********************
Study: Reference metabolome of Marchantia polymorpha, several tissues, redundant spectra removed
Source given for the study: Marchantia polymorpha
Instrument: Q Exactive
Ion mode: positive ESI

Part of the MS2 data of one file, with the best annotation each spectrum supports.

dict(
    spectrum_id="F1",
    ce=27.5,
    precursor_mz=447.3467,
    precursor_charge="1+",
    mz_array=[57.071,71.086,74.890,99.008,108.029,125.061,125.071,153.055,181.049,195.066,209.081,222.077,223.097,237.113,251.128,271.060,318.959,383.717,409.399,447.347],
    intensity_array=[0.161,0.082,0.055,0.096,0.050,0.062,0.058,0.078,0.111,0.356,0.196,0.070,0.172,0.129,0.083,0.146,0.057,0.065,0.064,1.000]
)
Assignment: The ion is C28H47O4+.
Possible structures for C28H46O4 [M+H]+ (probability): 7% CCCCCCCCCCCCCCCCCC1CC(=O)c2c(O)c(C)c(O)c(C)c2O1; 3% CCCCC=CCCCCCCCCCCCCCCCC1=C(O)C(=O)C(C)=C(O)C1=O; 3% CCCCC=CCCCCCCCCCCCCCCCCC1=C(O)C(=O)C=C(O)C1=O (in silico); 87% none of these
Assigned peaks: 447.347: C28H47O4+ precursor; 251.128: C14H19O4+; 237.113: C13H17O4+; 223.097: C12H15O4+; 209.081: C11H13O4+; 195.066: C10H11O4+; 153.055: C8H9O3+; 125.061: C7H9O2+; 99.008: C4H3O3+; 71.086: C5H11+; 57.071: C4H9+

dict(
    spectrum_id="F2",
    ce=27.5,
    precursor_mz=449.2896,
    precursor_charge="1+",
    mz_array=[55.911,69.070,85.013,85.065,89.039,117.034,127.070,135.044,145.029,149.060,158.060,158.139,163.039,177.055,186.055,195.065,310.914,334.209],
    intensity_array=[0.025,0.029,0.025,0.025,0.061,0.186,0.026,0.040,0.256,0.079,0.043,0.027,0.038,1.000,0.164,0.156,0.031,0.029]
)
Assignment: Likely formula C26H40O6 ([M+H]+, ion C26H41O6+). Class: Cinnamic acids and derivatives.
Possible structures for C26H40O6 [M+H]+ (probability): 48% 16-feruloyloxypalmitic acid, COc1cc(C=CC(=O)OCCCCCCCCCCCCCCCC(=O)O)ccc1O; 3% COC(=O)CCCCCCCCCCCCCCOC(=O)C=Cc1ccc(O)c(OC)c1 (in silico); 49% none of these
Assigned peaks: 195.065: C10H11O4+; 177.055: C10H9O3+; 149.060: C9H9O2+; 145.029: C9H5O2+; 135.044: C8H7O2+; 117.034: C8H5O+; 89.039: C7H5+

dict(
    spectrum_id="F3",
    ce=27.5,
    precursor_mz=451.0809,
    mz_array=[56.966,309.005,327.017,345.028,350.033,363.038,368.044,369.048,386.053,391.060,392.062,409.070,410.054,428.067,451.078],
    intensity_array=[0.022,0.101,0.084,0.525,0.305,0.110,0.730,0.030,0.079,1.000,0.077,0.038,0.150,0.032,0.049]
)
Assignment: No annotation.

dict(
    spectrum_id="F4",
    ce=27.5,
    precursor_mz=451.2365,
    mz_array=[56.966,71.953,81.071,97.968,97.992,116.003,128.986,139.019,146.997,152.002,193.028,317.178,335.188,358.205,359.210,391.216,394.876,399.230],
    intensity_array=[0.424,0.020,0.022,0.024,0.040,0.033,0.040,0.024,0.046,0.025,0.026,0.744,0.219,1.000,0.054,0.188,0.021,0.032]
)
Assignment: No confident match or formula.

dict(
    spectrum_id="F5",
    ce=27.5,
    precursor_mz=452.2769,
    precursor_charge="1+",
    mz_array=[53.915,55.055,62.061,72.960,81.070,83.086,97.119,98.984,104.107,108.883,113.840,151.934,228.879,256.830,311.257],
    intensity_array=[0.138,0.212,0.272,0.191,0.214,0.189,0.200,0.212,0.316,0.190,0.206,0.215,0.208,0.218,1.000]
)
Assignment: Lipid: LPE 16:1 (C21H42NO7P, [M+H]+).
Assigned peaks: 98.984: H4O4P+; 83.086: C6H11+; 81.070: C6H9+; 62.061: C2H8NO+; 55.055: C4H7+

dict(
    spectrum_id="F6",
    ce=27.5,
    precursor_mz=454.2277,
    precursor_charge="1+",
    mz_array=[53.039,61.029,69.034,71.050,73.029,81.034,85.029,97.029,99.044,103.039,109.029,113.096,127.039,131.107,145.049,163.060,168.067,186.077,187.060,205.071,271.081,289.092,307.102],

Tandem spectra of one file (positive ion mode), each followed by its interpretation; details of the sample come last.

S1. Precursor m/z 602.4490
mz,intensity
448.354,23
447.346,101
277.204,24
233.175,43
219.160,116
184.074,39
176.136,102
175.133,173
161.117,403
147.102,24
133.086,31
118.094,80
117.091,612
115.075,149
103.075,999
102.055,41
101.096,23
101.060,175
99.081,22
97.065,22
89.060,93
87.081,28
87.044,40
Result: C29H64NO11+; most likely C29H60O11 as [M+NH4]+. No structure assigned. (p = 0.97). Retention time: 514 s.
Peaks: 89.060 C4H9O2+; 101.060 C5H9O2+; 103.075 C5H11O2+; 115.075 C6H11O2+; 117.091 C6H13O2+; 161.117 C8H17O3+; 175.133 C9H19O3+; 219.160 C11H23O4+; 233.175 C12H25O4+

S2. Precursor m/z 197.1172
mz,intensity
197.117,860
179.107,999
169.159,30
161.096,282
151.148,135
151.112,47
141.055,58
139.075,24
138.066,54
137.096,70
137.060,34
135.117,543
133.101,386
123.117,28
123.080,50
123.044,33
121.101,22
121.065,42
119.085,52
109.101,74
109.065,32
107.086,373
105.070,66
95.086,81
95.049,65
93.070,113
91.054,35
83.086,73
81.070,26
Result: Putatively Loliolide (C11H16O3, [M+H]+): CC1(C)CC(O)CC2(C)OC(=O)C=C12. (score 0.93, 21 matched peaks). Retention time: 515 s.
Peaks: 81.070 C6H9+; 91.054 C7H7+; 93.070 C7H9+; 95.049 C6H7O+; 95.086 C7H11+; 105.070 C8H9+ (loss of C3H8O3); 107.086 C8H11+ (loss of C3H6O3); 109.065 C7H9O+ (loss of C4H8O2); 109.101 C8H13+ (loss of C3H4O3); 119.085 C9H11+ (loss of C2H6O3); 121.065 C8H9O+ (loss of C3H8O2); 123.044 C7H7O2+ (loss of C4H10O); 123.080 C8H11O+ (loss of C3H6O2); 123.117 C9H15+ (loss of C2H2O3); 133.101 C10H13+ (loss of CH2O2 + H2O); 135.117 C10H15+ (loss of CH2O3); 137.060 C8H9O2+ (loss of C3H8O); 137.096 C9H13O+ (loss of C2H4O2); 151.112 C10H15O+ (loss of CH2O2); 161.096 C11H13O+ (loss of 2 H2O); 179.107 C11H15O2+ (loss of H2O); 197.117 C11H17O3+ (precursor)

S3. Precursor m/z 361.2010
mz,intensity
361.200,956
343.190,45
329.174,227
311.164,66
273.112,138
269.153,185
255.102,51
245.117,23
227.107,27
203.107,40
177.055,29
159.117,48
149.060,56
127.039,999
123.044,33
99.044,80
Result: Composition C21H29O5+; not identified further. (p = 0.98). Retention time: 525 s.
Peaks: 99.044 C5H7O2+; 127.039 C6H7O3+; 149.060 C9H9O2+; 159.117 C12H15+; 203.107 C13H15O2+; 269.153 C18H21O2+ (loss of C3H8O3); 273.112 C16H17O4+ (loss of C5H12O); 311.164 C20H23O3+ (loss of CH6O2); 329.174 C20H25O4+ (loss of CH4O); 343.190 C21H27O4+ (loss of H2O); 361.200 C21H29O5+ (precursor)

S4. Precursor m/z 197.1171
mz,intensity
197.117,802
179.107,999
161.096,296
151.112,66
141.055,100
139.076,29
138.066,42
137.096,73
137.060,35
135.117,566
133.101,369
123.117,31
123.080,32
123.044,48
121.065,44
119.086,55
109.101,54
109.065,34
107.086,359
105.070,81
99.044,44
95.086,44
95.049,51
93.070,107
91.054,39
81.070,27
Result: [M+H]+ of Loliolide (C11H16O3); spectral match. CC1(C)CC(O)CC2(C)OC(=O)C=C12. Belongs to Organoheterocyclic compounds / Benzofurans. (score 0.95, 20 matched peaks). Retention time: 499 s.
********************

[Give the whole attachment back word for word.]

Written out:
Study: Reference metabolome of Marchantia polymorpha, several tissues, redundant spectra removed
Source given for the study: Marchantia polymorpha
Instrument: Q Exactive
Ion mode: positive ESI

Part of the MS2 data of one file, with the best annotation each spectrum supports.

dict(
    spectrum_id="F1",
    ce=27.5,
    precursor_mz=447.3467,
    precursor_charge="1+",
    mz_array=[57.071,71.086,74.890,99.008,108.029,125.061,125.071,153.055,181.049,195.066,209.081,222.077,223.097,237.113,251.128,271.060,318.959,383.717,409.399,447.347],
    intensity_array=[0.161,0.082,0.055,0.096,0.050,0.062,0.058,0.078,0.111,0.356,0.196,0.070,0.172,0.129,0.083,0.146,0.057,0.065,0.064,1.000]
)
Assignment: The ion is C28H47O4+.
Possible structures for C28H46O4 [M+H]+ (probability): 7% CCCCCCCCCCCCCCCCCC1CC(=O)c2c(O)c(C)c(O)c(C)c2O1; 3% CCCCC=CCCCCCCCCCCCCCCCC1=C(O)C(=O)C(C)=C(O)C1=O; 3% CCCCC=CCCCCCCCCCCCCCCCCC1=C(O)C(=O)C=C(O)C1=O (in silico); 87% none of these
Assigned peaks: 447.347: C28H47O4+ precursor; 251.128: C14H19O4+; 237.113: C13H17O4+; 223.097: C12H15O4+; 209.081: C11H13O4+; 195.066: C10H11O4+; 153.055: C8H9O3+; 125.061: C7H9O2+; 99.008: C4H3O3+; 71.086: C5H11+; 57.071: C4H9+

dict(
    spectrum_id="F2",
    ce=27.5,
    precursor_mz=449.2896,
    precursor_charge="1+",
    mz_array=[55.911,69.070,85.013,85.065,89.039,117.034,127.070,135.044,145.029,149.060,158.060,158.139,163.039,177.055,186.055,195.065,310.914,334.209],
    intensity_array=[0.025,0.029,0.025,0.025,0.061,0.186,0.026,0.040,0.256,0.079,0.043,0.027,0.038,1.000,0.164,0.156,0.031,0.029]
)
Assignment: Likely formula C26H40O6 ([M+H]+, ion C26H41O6+). Class: Cinnamic acids and derivatives.
Possible structures for C26H40O6 [M+H]+ (probability): 48% 16-feruloyloxypalmitic acid, COc1cc(C=CC(=O)OCCCCCCCCCCCCCCCC(=O)O)ccc1O; 3% COC(=O)CCCCCCCCCCCCCCOC(=O)C=Cc1ccc(O)c(OC)c1 (in silico); 49% none of these
Assigned peaks: 195.065: C10H11O4+; 177.055: C10H9O3+; 149.060: C9H9O2+; 145.029: C9H5O2+; 135.044: C8H7O2+; 117.034: C8H5O+; 89.039: C7H5+

dict(
    spectrum_id="F3",
    ce=27.5,
    precursor_mz=451.0809,
    mz_array=[56.966,309.005,327.017,345.028,350.033,363.038,368.044,369.048,386.053,391.060,392.062,409.070,410.054,428.067,451.078],
    intensity_array=[0.022,0.101,0.084,0.525,0.305,0.110,0.730,0.030,0.079,1.000,0.077,0.038,0.150,0.032,0.049]
)
Assignment: No annotation.

dict(
    spectrum_id="F4",
    ce=27.5,
    precursor_mz=451.2365,
    mz_array=[56.966,71.953,81.071,97.968,97.992,116.003,128.986,139.019,146.997,152.002,193.028,317.178,335.188,358.205,359.210,391.216,394.876,399.230],
    intensity_array=[0.424,0.020,0.022,0.024,0.040,0.033,0.040,0.024,0.046,0.025,0.026,0.744,0.219,1.000,0.054,0.188,0.021,0.032]
)
Assignment: No confident match or formula.

dict(
    spectrum_id="F5",
    ce=27.5,
    precursor_mz=452.2769,
    precursor_charge="1+",
    mz_array=[53.915,55.055,62.061,72.960,81.070,83.086,97.119,98.984,104.107,108.883,113.840,151.934,228.879,256.830,311.257],
    intensity_array=[0.138,0.212,0.272,0.191,0.214,0.189,0.200,0.212,0.316,0.190,0.206,0.215,0.208,0.218,1.000]
)
Assignment: Lipid: LPE 16:1 (C21H42NO7P, [M+H]+).
Assigned peaks: 98.984: H4O4P+; 83.086: C6H11+; 81.070: C6H9+; 62.061: C2H8NO+; 55.055: C4H7+

dict(
    spectrum_id="F6",
    ce=27.5,
    precursor_mz=454.2277,
    precursor_charge="1+",
    mz_array=[53.039,61.029,69.034,71.050,73.029,81.034,85.029,97.029,99.044,103.039,109.029,113.096,127.039,131.107,145.049,163.060,168.067,186.077,187.060,205.071,271.081,289.092,307.102],

Tandem spectra of one file (positive ion mode), each followed by its interpretation; details of the sample come last.

S1. Precursor m/z 602.4490
mz,intensity
448.354,23
447.346,101
277.204,24
233.175,43
219.160,116
184.074,39
176.136,102
175.133,173
161.117,403
147.102,24
133.086,31
118.094,80
117.091,612
115.075,149
103.075,999
102.055,41
101.096,23
101.060,175
99.081,22
97.065,22
89.060,93
87.081,28
87.044,40
Result: C29H64NO11+; most likely C29H60O11 as [M+NH4]+. No structure assigned. (p = 0.97). Retention time: 514 s.
Peaks: 89.060 C4H9O2+; 101.060 C5H9O2+; 103.075 C5H11O2+; 115.075 C6H11O2+; 117.091 C6H13O2+; 161.117 C8H17O3+; 175.133 C9H19O3+; 219.160 C11H23O4+; 233.175 C12H25O4+

S2. Precursor m/z 197.1172
mz,intensity
197.117,860
179.107,999
169.159,30
161.096,282
151.148,135
151.112,47
141.055,58
139.075,24
138.066,54
137.096,70
137.060,34
135.117,543
133.101,386
123.117,28
123.080,50
123.044,33
121.101,22
121.065,42
119.085,52
109.101,74
109.065,32
107.086,373
105.070,66
95.086,81
95.049,65
93.070,113
91.054,35
83.086,73
81.070,26
Result: Putatively Loliolide (C11H16O3, [M+H]+): CC1(C)CC(O)CC2(C)OC(=O)C=C12. (score 0.93, 21 matched peaks). Retention time: 515 s.
Peaks: 81.070 C6H9+; 91.054 C7H7+; 93.070 C7H9+; 95.049 C6H7O+; 95.086 C7H11+; 105.070 C8H9+ (loss of C3H8O3); 107.086 C8H11+ (loss of C3H6O3); 109.065 C7H9O+ (loss of C4H8O2); 109.101 C8H13+ (loss of C3H4O3); 119.085 C9H11+ (loss of C2H6O3); 121.065 C8H9O+ (loss of C3H8O2); 123.044 C7H7O2+ (loss of C4H10O); 123.080 C8H11O+ (loss of C3H6O2); 123.117 C9H15+ (loss of C2H2O3); 133.101 C10H13+ (loss of CH2O2 + H2O); 135.117 C10H15+ (loss of CH2O3); 137.060 C8H9O2+ (loss of C3H8O); 137.096 C9H13O+ (loss of C2H4O2); 151.112 C10H15O+ (loss of CH2O2); 161.096 C11H13O+ (loss of 2 H2O); 179.107 C11H15O2+ (loss of H2O); 197.117 C11H17O3+ (precursor)

S3. Precursor m/z 361.2010
mz,intensity
361.200,956
343.190,45
329.174,227
311.164,66
273.112,138
269.153,185
255.102,51
245.117,23
227.107,27
203.107,40
177.055,29
159.117,48
149.060,56
127.039,999
123.044,33
99.044,80
Result: Composition C21H29O5+; not identified further. (p = 0.98). Retention time: 525 s.
Peaks: 99.044 C5H7O2+; 127.039 C6H7O3+; 149.060 C9H9O2+; 159.117 C12H15+; 203.107 C13H15O2+; 269.153 C18H21O2+ (loss of C3H8O3); 273.112 C16H17O4+ (loss of C5H12O); 311.164 C20H23O3+ (loss of CH6O2); 329.174 C20H25O4+ (loss of CH4O); 343.190 C21H27O4+ (loss of H2O); 361.200 C21H29O5+ (precursor)

S4. Precursor m/z 197.1171
mz,intensity
197.117,802
179.107,999
161.096,296
151.112,66
141.055,100
139.076,29
138.066,42
137.096,73
137.060,35
135.117,566
133.101,369
123.117,31
123.080,32
123.044,48
121.065,44
119.086,55
109.101,54
109.065,34
107.086,359
105.070,81
99.044,44
95.086,44
95.049,51
93.070,107
91.054,39
81.070,27
Result: [M+H]+ of Loliolide (C11H16O3); spectral match. CC1(C)CC(O)CC2(C)OC(=O)C=C12. Belongs to Organoheterocyclic compounds / Benzofurans. (score 0.95, 20 matched peaks). Retention time: 499 s.